As dusk came on, it began to rain. The people turned away and headed down the hill into town, hoping against hope that the stranger would somehow be able to finish all the Tasks.
Morning broke clear and bright. The father and daughter ascended the hill, along with many others, to check on the stranger. They found him still at his work, although clearly at the end of his rope. He could barely lift his feet off the ground. But still he gathered plants for purification and recited verses. Occasionally he would stumble and fall, but he always pushed himself to his feet again, however slowly. His hands and feet were both dripping blood, leaving small red spots in the dirt. The people wanted to give him strength, to cheer him on, but they were afraid to even whisper because that might break his concentration. They kept a close eye on the Gate, however, hoping that at any moment it would creak open.
recited one more Holy verse in a weak, raspy voice. The words on the wall
changed again. Three words appeared in very large letters, large enough for the
whole crowd to read.
THE FINAL TASK
A gasp rose from the crowd. The three words faded. They were replaced by just one word - in letters stretching up and out of sight. It was three letters long, and blood red.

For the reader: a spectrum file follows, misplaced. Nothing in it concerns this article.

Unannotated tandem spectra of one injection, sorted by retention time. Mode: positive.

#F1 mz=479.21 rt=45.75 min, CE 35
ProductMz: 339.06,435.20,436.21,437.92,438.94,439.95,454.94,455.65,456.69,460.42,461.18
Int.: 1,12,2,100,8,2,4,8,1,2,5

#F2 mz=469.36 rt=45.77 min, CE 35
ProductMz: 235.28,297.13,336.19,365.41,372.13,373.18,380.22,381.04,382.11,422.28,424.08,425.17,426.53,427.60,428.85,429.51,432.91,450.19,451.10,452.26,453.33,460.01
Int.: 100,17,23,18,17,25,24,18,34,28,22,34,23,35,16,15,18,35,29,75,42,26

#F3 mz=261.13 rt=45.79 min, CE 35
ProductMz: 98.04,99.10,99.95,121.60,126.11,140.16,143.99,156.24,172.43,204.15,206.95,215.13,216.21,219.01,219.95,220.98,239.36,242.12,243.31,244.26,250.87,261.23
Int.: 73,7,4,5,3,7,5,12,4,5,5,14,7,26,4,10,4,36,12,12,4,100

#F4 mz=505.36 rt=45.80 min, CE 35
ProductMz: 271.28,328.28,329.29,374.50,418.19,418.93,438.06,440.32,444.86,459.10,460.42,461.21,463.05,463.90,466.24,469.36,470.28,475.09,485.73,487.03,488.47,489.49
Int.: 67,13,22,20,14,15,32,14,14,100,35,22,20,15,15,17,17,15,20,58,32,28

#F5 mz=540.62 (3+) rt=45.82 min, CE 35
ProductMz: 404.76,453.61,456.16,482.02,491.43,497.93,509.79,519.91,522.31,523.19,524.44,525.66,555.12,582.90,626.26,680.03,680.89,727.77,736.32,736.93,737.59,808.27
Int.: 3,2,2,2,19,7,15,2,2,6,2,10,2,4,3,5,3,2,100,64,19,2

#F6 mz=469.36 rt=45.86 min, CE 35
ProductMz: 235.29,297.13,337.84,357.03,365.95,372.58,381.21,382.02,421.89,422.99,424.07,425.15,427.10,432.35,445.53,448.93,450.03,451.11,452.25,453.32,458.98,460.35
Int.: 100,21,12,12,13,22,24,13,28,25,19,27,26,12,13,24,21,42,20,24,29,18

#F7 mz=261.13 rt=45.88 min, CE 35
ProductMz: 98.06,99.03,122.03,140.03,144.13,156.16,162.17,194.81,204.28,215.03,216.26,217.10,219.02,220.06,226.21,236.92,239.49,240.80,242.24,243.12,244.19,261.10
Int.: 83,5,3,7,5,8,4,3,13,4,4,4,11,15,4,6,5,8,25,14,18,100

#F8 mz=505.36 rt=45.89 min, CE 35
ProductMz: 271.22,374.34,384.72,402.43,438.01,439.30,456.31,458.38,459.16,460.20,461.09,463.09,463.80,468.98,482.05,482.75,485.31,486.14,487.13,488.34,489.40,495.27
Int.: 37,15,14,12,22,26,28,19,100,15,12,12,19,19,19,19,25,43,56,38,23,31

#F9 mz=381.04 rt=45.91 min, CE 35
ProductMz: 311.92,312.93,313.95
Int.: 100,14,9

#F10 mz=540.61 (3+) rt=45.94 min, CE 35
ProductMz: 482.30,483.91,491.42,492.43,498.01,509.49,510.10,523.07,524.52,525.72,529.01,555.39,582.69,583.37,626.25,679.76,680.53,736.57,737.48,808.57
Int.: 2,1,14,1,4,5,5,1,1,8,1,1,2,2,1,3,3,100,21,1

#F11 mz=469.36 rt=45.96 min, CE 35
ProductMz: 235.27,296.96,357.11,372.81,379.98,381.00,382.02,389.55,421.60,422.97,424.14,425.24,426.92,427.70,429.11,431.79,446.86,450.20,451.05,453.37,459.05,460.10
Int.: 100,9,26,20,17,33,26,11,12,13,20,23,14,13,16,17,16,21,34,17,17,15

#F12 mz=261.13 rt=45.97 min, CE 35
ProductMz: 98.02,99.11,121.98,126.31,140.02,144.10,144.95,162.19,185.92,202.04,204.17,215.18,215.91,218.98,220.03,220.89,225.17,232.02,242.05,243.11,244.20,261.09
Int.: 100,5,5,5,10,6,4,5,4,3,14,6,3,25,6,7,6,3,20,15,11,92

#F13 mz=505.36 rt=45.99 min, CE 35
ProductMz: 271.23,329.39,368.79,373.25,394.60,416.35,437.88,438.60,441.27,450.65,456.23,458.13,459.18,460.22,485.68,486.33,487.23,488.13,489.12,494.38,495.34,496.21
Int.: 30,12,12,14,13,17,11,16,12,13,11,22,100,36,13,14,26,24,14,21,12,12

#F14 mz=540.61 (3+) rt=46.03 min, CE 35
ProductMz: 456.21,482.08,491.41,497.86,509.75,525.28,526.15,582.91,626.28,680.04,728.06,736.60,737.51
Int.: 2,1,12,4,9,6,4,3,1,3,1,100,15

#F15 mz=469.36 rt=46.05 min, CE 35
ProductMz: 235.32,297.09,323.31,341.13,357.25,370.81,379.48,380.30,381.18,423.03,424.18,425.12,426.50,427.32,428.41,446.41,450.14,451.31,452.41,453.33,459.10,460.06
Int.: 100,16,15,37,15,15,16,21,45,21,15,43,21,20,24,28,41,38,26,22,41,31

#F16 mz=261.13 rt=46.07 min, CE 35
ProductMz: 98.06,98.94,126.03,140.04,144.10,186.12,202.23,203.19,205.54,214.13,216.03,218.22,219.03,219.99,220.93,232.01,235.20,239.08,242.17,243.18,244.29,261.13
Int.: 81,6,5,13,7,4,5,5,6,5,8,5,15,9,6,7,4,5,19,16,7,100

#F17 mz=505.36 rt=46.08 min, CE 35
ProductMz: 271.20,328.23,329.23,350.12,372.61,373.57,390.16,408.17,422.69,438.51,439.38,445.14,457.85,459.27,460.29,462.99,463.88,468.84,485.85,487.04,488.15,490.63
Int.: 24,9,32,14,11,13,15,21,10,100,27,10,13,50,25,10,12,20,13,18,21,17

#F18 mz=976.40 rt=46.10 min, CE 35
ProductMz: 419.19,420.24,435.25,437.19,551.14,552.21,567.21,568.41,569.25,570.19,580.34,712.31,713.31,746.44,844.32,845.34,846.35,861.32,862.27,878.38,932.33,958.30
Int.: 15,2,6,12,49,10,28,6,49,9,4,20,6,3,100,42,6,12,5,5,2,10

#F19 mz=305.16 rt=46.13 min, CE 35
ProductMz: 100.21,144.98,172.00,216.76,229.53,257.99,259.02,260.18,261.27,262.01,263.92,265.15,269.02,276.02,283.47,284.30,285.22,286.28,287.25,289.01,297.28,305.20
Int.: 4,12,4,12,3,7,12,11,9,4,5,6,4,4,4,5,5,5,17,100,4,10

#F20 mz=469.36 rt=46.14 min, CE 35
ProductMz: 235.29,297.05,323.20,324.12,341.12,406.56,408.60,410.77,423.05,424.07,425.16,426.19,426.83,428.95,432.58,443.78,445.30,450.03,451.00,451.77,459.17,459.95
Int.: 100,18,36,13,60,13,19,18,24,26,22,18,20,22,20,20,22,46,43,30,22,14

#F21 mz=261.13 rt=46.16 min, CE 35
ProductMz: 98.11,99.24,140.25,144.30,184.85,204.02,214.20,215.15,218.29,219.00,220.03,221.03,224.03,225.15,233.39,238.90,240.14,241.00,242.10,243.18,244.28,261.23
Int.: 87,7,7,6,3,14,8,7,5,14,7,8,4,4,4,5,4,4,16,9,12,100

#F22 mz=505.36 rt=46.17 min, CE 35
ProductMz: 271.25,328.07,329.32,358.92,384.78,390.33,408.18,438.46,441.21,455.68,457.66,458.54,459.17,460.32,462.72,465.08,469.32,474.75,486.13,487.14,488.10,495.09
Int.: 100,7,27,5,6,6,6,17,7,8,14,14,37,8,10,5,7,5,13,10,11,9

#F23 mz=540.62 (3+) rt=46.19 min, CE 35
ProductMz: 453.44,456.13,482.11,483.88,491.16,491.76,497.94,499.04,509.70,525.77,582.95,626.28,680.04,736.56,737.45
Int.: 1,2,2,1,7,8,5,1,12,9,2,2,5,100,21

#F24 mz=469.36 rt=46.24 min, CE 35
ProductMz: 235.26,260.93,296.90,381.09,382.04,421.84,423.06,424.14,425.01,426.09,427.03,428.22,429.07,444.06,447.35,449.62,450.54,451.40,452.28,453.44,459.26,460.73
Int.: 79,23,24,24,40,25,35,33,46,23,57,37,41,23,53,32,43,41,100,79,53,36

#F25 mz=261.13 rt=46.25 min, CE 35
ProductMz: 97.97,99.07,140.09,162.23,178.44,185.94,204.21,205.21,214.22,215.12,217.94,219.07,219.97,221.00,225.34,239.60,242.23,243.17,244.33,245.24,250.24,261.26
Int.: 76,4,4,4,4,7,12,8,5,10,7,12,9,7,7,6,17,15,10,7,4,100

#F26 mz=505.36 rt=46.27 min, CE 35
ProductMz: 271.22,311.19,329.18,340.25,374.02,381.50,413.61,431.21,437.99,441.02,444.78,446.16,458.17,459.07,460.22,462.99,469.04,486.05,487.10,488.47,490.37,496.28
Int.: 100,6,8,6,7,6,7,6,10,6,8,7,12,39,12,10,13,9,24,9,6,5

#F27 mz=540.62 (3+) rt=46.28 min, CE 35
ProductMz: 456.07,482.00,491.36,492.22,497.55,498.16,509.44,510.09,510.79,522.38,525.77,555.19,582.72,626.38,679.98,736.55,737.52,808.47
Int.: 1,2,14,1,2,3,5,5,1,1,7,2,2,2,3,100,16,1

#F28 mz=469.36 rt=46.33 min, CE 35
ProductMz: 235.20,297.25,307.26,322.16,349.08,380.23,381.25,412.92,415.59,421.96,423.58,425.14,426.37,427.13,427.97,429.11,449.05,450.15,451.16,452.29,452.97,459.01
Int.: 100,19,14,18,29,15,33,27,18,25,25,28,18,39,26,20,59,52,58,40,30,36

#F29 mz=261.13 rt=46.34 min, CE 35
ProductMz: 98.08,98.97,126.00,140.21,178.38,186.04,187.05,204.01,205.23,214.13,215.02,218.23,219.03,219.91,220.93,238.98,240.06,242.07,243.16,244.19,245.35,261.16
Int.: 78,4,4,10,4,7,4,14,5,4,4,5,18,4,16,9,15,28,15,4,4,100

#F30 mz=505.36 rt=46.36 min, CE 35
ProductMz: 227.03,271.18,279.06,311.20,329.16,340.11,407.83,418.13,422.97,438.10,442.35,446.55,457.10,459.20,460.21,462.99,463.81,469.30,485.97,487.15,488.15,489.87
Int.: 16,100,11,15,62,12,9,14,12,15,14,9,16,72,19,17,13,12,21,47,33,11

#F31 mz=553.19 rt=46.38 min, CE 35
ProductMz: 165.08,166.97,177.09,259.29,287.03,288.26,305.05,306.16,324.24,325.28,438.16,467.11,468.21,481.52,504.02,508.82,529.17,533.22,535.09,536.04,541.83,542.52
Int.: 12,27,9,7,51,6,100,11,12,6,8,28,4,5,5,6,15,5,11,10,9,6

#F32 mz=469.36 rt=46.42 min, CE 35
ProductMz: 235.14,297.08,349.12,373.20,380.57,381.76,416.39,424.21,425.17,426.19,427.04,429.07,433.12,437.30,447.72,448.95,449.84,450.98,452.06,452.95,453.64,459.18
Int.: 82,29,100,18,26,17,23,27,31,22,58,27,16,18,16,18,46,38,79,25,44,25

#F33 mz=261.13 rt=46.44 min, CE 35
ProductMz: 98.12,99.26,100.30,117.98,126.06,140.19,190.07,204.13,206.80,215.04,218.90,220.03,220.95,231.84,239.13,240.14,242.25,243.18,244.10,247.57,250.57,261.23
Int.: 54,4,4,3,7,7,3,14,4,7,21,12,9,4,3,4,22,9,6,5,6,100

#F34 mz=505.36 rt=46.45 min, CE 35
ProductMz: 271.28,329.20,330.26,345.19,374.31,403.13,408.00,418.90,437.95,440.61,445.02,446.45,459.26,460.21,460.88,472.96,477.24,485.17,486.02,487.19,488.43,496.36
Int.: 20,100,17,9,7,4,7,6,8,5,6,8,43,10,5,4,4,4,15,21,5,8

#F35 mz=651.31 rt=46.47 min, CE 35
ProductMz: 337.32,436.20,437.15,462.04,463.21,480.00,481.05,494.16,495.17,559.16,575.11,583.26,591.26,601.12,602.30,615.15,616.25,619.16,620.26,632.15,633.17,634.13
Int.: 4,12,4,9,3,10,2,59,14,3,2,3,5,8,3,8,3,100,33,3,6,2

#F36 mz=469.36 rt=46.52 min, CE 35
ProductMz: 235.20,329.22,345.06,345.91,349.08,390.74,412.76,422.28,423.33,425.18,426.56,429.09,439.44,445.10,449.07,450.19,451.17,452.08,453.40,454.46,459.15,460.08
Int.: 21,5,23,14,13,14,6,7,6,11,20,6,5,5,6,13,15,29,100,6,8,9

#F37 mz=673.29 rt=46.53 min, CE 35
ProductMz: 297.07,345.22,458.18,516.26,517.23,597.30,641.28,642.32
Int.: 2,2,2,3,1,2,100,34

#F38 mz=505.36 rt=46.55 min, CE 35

Someone began to cry. Someone else said it must be a mistake.
The stranger staggered. He put his hands on his hips and straightened up. He turned to the crowd. He was clearly having trouble breathing. He raised his arms and blood dripped from his hands. He took a deep breath, and with one last, shuddering effort, he managed to shout out two final words in a raspy voice.
The stranger collapsed to the ground and was still.
No one moved for a long moment. A doctor pushed his way through the crowd and bent over the stranger. He took the man’s pulse. He looked up and shook his head.
“It said it was the Final Task,” someone cried.
“Did he accomplish it?” someone else asked.
Everyone looked toward the Gate. The awful, blood red word had faded. But the Gate didn’t open. Someone ran up and pushed on it but it held fast. A woman pounded her fist on the marble, tears rolling down her cheeks. But it was no use.